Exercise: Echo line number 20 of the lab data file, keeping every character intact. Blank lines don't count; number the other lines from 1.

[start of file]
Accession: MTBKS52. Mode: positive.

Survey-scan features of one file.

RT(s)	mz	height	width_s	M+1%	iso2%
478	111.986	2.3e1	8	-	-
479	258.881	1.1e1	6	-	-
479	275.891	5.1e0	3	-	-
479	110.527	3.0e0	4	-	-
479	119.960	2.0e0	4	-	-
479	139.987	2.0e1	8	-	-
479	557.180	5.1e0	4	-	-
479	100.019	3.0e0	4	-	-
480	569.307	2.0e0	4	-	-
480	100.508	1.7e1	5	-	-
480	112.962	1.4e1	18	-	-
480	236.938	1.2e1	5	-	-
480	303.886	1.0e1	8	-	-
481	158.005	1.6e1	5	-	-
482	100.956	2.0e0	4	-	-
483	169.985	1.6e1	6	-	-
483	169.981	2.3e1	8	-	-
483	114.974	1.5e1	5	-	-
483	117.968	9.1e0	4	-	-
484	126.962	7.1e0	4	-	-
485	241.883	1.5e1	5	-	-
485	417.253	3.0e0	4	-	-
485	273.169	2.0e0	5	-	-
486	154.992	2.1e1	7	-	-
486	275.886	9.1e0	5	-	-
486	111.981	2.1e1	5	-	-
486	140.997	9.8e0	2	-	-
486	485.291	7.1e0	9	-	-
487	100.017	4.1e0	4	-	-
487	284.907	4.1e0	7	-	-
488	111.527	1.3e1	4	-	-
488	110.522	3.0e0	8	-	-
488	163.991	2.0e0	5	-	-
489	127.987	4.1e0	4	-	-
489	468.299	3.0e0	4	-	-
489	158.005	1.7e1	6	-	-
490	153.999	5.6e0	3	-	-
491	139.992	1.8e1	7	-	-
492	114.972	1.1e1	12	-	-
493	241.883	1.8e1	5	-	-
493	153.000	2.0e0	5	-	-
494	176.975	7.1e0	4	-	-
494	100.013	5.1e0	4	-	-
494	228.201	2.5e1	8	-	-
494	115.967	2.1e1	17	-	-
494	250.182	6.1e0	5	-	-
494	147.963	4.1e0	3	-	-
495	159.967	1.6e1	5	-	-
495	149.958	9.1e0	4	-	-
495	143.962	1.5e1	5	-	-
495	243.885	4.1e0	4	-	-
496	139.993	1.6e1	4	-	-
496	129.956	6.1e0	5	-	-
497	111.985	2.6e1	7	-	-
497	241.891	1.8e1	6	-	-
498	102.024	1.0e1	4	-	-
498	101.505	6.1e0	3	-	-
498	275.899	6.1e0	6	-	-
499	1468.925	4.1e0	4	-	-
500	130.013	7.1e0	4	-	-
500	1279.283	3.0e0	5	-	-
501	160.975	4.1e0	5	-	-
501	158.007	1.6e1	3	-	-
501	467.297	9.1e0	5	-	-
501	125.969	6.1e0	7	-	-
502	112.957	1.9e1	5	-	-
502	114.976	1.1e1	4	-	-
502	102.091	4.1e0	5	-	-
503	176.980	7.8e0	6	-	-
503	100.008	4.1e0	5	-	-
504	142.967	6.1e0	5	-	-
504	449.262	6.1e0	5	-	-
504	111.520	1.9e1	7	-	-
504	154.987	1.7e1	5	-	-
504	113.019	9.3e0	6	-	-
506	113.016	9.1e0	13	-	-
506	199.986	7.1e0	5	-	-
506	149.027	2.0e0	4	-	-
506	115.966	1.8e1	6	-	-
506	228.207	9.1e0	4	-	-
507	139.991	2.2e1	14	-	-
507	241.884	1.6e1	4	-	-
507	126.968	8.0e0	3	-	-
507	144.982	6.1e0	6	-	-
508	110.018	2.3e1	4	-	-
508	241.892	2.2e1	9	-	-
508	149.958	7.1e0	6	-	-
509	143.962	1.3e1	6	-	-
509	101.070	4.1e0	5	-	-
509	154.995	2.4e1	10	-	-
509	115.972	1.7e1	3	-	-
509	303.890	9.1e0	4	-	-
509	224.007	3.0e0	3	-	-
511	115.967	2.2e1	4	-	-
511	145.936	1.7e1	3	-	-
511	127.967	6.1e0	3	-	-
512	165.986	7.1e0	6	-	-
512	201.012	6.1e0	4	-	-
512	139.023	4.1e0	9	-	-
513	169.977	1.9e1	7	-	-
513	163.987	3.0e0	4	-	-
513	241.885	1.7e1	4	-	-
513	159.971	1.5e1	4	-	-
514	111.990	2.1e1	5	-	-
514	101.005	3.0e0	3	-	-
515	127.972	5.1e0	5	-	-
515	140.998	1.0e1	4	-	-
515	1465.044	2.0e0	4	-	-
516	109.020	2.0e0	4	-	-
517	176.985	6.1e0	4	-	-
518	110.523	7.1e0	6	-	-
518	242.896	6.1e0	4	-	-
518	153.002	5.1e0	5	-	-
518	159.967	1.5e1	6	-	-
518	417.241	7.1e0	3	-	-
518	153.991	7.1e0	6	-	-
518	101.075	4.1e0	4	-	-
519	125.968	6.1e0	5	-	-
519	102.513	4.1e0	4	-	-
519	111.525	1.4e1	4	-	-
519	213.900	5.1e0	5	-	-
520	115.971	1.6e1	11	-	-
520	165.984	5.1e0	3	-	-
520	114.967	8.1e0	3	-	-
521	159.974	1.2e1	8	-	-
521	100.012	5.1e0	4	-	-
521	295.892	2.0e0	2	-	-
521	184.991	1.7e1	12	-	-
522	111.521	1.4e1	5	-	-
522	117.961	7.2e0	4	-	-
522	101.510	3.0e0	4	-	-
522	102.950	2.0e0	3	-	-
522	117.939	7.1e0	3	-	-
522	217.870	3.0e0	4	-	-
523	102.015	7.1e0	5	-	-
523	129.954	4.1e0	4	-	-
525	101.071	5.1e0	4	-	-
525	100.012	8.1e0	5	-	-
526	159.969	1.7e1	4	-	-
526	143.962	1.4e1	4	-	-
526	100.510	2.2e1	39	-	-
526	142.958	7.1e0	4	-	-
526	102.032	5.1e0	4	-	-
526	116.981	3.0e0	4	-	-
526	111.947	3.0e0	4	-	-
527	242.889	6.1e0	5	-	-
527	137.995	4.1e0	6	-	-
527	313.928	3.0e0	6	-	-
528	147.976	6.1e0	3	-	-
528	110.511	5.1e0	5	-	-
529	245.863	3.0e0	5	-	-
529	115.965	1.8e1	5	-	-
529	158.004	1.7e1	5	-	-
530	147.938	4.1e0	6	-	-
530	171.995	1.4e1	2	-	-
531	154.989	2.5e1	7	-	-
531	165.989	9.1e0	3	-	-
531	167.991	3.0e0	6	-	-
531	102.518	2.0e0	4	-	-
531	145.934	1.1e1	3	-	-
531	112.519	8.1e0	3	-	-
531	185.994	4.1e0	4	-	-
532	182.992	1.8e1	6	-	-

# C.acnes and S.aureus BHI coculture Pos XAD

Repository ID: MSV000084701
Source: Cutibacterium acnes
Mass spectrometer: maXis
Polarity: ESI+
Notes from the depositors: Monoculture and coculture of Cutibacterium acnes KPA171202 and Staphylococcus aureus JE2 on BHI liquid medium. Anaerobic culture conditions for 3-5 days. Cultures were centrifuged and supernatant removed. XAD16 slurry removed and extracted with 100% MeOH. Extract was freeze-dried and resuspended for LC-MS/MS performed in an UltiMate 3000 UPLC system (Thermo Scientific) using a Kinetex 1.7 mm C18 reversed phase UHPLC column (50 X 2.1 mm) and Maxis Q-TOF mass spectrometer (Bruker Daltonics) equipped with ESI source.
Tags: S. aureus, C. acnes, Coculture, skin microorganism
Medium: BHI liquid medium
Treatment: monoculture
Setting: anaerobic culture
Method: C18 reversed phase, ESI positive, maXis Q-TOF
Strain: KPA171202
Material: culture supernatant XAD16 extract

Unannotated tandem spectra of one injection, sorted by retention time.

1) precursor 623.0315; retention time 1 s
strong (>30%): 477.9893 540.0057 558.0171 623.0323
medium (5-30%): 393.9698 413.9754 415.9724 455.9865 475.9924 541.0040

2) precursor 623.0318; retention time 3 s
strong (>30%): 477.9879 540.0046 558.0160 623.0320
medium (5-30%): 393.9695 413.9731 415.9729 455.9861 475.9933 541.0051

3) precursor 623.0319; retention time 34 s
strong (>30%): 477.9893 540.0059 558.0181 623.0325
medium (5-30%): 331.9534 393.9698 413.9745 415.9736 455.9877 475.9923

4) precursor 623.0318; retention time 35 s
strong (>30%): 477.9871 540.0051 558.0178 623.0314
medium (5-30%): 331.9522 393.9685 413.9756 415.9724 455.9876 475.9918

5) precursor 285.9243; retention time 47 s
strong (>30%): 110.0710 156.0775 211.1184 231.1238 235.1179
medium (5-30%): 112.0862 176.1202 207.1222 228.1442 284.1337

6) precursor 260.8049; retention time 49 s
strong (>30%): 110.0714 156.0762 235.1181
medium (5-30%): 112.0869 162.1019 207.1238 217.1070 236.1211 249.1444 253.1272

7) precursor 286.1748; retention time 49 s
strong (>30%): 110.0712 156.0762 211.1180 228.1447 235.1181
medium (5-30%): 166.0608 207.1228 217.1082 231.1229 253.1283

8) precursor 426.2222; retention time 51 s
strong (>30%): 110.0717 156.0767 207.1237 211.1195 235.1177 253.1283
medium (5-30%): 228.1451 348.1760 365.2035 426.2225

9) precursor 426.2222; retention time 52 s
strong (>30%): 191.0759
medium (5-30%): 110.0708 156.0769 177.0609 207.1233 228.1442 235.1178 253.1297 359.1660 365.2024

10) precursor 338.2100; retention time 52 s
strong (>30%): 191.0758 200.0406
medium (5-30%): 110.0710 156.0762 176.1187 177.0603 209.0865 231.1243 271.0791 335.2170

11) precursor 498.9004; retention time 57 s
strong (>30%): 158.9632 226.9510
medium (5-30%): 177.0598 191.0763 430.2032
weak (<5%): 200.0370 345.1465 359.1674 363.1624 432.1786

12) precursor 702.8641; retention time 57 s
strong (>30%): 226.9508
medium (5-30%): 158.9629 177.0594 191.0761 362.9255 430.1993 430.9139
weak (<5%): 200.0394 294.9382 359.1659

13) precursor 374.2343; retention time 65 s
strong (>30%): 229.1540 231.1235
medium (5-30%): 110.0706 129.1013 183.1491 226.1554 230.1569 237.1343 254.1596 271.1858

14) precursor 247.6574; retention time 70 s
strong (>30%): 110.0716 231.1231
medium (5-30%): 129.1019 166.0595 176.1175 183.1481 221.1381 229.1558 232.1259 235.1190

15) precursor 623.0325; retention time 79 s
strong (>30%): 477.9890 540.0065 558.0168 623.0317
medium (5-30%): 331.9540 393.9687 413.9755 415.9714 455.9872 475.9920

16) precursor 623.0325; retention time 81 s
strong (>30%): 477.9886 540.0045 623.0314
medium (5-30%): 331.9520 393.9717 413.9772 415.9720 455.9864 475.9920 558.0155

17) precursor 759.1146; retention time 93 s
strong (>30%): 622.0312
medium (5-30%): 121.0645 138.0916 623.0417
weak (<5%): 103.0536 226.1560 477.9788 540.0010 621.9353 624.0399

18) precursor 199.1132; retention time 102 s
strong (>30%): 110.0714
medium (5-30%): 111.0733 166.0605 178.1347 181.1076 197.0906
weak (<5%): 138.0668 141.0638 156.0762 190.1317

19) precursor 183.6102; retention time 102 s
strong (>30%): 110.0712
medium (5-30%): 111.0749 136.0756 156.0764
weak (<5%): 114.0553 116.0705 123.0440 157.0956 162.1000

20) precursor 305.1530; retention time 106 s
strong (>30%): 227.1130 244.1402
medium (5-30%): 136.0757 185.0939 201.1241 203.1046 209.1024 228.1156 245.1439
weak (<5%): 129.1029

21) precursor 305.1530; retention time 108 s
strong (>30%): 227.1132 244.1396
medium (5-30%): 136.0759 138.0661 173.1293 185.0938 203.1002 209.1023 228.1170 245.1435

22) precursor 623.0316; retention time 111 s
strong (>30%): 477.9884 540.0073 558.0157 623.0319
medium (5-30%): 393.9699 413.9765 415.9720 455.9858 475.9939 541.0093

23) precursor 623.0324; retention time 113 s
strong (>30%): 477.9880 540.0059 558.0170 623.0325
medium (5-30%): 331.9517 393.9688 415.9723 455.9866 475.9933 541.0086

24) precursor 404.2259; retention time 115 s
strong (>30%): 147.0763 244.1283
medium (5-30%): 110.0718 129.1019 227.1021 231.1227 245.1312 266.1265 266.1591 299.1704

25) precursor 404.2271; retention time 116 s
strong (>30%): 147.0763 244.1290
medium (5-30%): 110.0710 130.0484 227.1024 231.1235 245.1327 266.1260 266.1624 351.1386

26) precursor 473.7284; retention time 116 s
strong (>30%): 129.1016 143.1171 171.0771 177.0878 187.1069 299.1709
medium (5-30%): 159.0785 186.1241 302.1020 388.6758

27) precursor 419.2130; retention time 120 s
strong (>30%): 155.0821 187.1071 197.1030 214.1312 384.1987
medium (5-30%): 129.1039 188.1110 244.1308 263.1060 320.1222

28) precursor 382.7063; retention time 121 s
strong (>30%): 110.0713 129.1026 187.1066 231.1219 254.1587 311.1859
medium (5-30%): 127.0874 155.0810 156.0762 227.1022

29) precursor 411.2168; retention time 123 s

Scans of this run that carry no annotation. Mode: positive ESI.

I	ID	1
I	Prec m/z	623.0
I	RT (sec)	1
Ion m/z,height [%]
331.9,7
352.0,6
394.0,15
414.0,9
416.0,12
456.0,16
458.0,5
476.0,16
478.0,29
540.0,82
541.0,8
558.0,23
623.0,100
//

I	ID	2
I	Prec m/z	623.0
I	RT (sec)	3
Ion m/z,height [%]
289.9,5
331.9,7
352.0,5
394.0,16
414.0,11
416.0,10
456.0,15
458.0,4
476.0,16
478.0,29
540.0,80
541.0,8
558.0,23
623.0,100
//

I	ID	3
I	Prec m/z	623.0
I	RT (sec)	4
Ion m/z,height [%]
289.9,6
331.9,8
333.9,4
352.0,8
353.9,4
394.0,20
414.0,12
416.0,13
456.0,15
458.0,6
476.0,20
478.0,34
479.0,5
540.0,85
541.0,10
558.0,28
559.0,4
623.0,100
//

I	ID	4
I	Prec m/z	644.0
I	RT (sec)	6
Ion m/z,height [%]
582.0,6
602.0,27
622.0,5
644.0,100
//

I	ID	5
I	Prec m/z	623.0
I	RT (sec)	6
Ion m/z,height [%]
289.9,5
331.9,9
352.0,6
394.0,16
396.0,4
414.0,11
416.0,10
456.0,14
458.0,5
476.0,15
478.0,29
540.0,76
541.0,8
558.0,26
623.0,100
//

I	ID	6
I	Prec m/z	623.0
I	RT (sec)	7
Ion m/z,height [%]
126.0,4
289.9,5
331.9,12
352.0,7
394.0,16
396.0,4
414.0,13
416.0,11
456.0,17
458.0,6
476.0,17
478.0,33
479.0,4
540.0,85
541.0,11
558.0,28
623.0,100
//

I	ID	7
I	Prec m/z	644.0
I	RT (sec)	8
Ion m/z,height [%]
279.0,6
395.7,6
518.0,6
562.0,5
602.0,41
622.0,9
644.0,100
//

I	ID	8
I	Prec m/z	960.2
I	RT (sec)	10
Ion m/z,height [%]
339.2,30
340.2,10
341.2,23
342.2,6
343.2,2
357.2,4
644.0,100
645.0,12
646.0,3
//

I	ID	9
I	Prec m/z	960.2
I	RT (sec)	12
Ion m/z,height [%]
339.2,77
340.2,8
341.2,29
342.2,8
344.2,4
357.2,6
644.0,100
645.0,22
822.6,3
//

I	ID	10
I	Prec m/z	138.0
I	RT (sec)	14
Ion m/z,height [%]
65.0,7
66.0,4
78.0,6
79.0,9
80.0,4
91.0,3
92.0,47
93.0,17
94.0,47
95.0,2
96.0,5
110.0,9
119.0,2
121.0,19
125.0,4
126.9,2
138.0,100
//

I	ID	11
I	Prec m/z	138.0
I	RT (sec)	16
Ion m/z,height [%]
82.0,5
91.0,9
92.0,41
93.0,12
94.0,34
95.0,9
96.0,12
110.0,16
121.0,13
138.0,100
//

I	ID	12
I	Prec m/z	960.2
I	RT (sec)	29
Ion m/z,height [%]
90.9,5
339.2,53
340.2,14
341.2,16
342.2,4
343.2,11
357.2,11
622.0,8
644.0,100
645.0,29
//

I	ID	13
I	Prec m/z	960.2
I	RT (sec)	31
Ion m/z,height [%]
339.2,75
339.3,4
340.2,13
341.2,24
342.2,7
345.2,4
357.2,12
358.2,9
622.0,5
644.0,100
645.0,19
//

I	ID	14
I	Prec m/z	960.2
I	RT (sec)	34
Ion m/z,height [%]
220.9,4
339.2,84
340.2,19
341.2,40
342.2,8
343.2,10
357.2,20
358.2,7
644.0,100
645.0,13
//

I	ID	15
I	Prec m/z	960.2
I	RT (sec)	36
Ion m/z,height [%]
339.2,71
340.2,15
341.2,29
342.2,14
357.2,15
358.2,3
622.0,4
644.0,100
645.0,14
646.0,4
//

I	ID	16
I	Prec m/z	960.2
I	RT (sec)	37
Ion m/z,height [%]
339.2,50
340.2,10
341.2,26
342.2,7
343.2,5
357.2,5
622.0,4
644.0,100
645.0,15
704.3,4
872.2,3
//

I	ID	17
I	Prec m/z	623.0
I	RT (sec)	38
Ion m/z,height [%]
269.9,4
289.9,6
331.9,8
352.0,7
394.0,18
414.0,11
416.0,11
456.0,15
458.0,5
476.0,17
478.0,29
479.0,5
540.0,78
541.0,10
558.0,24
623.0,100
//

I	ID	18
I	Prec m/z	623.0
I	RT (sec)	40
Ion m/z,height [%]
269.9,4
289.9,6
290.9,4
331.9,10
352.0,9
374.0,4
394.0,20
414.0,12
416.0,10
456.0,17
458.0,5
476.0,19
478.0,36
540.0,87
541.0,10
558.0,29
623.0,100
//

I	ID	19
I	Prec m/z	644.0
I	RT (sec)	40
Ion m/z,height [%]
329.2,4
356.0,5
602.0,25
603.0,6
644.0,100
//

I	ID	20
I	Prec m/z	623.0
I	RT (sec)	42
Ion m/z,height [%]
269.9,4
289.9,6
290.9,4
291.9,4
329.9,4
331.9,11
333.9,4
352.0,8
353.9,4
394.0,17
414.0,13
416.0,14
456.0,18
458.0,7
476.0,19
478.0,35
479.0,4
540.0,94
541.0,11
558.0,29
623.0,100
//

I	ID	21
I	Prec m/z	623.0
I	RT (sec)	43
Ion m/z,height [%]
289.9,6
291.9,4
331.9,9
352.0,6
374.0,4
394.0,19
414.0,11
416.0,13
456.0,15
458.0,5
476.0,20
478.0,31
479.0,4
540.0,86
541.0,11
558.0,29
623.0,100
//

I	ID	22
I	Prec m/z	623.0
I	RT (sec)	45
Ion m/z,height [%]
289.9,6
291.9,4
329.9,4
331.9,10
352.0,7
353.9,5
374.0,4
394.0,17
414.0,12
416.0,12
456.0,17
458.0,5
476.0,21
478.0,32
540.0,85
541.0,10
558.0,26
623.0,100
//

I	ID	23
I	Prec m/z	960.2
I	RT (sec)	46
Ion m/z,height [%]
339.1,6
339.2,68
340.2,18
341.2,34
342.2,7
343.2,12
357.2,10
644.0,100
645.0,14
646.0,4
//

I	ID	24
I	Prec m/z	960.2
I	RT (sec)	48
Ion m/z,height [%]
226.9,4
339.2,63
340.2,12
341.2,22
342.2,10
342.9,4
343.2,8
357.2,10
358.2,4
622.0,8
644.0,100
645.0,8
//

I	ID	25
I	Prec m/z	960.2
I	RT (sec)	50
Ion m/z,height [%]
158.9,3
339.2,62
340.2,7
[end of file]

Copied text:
483	169.981	2.3e1	8	-	-